The Garden Life: Manage water during deluge or drought




In a normal year, my garden begins its summer flower season in the month of June. The fact that my property is in the foothills of Hockinson Heights at an altitude of 1,250 feet is the reason that my garden’s typical bloom time is as much as two weeks behind suburban Vancouver. The Pacific Northwest is known for its on-again, off-again seasonal weather, which begs the question, “Just what is normal anymore, anyway?”

It’s difficult, if not impossible, to predict the Northwest weather two weeks ahead of schedule. Will it continue to rain? Will we go into our traditional summer drought early? Late? I have given up on predictions. Instead, one of my gardening goals is to be prepared for any situation. If I need to water, all systems will be ready to go. Once we head into summer drought, and we will, it’s important to make sure the plants in our gardens receive at least one good inch of water each week.

One key to plant health in beds and borders is consistent watering throughout the growing season. Plants that are weak from lack of water are more susceptible to pests and disease. It’s best to water deeply rather than often. Soaker hoses are most efficient in a mixed border of perennials, shrubs, trees and annuals. Lay a soaker hose in a series of curlicues from one end of the bed to the other. Cover the soaker hose with 2 to 3 inches of mulch. Plant along the hose to ensure water at the roots of each plant.

Vegetable gardens do well with drip irrigation. Usually a vegetable garden is planted in a more orderly manner than a flower border.

Plants are spaced evenly and in rows. With a drip system, each drip outlet takes care of the water needs of an individual plant. Tomatoes and peppers, eggplant and zucchini all love a well-watered root zone. If you have not done it yet, add an organic mulch to hold in moisture and retard the growth of weeds.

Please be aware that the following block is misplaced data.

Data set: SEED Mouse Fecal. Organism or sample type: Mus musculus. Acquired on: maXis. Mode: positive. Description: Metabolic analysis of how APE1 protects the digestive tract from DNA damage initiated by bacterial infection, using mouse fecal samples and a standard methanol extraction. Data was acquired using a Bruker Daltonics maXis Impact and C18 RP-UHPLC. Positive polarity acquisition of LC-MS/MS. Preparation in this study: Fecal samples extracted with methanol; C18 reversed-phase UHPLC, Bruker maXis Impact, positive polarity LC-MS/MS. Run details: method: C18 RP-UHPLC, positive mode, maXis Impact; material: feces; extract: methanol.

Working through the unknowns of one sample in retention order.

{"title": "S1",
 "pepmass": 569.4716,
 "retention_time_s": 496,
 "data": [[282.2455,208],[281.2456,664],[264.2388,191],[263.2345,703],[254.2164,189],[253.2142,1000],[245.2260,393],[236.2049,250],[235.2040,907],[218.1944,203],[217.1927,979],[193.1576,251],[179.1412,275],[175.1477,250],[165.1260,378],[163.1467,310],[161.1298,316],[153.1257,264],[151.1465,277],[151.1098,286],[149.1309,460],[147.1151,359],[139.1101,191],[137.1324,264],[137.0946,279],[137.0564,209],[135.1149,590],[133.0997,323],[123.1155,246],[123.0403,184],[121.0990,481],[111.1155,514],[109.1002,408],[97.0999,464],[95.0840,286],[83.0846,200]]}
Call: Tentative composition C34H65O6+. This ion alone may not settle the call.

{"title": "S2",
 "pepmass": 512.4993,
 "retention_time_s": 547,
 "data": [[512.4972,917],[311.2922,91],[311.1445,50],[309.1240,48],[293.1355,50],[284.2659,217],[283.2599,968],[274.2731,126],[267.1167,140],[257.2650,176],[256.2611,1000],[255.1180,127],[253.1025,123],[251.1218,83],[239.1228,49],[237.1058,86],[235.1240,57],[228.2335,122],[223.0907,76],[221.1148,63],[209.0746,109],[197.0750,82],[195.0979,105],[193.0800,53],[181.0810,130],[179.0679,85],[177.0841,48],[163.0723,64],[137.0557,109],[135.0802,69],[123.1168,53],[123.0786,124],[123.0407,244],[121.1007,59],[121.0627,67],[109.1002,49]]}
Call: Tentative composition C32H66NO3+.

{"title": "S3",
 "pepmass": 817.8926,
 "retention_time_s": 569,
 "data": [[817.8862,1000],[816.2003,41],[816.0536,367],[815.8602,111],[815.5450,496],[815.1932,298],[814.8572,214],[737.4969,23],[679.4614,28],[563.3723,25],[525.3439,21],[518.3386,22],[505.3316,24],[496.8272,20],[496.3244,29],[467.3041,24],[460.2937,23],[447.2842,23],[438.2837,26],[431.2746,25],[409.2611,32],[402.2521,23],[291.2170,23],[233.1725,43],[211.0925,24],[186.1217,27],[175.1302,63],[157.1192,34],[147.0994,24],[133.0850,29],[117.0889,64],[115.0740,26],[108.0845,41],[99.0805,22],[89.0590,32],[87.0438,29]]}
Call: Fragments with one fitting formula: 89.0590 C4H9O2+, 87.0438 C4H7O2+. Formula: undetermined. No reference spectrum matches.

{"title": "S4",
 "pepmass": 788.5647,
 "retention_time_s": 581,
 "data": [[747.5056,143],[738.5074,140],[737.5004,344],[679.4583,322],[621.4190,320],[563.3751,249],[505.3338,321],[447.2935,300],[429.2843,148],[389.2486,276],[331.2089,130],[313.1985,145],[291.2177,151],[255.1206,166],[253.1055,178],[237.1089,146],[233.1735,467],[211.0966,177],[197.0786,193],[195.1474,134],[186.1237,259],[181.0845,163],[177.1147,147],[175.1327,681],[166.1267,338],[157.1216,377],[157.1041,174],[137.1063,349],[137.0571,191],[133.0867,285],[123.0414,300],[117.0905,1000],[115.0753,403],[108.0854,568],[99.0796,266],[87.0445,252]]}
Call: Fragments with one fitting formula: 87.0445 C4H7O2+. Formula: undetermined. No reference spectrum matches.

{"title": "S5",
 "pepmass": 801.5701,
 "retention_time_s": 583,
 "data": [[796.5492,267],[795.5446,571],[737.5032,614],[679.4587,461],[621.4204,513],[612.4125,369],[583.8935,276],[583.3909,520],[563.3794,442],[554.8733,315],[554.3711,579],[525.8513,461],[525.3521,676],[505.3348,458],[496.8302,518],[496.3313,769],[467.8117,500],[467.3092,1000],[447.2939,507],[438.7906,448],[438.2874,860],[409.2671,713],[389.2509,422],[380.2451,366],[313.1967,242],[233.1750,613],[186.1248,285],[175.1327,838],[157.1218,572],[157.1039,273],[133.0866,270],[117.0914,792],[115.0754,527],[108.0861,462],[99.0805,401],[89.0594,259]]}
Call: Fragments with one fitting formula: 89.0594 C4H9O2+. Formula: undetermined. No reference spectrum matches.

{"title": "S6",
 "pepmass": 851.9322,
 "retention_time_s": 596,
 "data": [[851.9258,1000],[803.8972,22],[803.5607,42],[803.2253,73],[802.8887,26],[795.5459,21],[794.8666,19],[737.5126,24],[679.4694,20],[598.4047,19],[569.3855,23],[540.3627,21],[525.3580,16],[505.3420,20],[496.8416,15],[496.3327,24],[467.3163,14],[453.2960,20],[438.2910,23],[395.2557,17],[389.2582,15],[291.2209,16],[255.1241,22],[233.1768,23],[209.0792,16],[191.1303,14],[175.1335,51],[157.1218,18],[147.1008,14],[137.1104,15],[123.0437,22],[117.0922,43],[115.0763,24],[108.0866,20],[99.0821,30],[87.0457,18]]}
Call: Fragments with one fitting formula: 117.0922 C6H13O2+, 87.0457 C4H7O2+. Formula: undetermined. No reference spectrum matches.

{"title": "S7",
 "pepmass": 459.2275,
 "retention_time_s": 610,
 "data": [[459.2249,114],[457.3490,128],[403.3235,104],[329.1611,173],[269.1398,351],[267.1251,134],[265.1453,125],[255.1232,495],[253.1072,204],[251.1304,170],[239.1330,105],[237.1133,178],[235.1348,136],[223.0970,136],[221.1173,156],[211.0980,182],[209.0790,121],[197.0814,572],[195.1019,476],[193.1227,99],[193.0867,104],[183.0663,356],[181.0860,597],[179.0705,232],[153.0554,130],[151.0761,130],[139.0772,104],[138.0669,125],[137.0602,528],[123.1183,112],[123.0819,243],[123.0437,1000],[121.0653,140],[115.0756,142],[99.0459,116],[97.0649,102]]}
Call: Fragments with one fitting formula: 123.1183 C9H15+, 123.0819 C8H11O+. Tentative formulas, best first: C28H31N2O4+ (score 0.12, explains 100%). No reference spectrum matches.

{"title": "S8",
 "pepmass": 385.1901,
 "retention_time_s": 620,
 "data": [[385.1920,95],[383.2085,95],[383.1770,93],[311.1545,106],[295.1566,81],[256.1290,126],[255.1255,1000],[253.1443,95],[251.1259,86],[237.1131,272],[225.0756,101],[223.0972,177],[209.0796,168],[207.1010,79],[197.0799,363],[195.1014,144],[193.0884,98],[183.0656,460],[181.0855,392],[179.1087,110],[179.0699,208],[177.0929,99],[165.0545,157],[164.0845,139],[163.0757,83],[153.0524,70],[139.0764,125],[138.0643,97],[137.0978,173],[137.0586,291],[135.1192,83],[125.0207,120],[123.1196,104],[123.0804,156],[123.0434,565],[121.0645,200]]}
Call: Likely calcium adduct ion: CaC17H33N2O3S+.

If your watering system is not automatic, begin a hand-watering schedule for annuals, perennials and roses. Most trees and shrubs need a couple of years to establish themselves before they can be left to their own for watering needs.

If you are still putting out new plants this year, remember to water long and deep, once a day for a week, once a week for a month, and then as needed throughout the season, depending on our rainfall.

Dutiful deadheading

There are always a few garden tasks that need to be done on a regular basis that are specific to the season. One simple, logical daily garden chore in the height of spring and summer is deadheading perennials. Deadheading keeps the garden looking fresh, keeps the visual focus on those plants in bloom and often encourages perennials to send out a new flush of bloom.

The time spent deadheading also serves as a time to collect flowers for indoor vases and pots or for friendly gifts.

Our gardens are living entities, so there will always be a spate of spontaneous chores. There are the individual weeds that come up one at a time, weeks after we have done major scheduled weeding in perennial and shrub borders. The wayward bramble sneaks its way into a planting of ground cover and must be removed.

Obviously, these jobs can be taken care of without scheduling. Take care of them when you see the need.

Four weeks ago, I sowed nasturtium seeds. They were stunted by chilly, wet weather and never flourished enough to take hold and grow. I tried again two weeks ago and these are just now emerging in some of the flower beds.

I might include one more late planting of nasturtiums to fill the upcoming gap between summer and fall. Their flowers add a bolt of energy to the garden with bright, golden hued yellows, reds and oranges when the last of the summer flower show subsides.

How odd that these long summer days with daylight lasting until nine thirty at night, can pass so quickly. I can’t help but wonder how I get anything done in the winter months, when it grows dark by four-thirty in the afternoon.

Nevertheless, there is too much to do and too many wonderful surprises yet to come to think about anything but summer. The scent of honeysuckle is heavy in the air.

For now, I will wander through the evening garden, looking for one more job to do before calling it a day.

Robb Rosser is a WSU-certified Master Gardener. Reach him at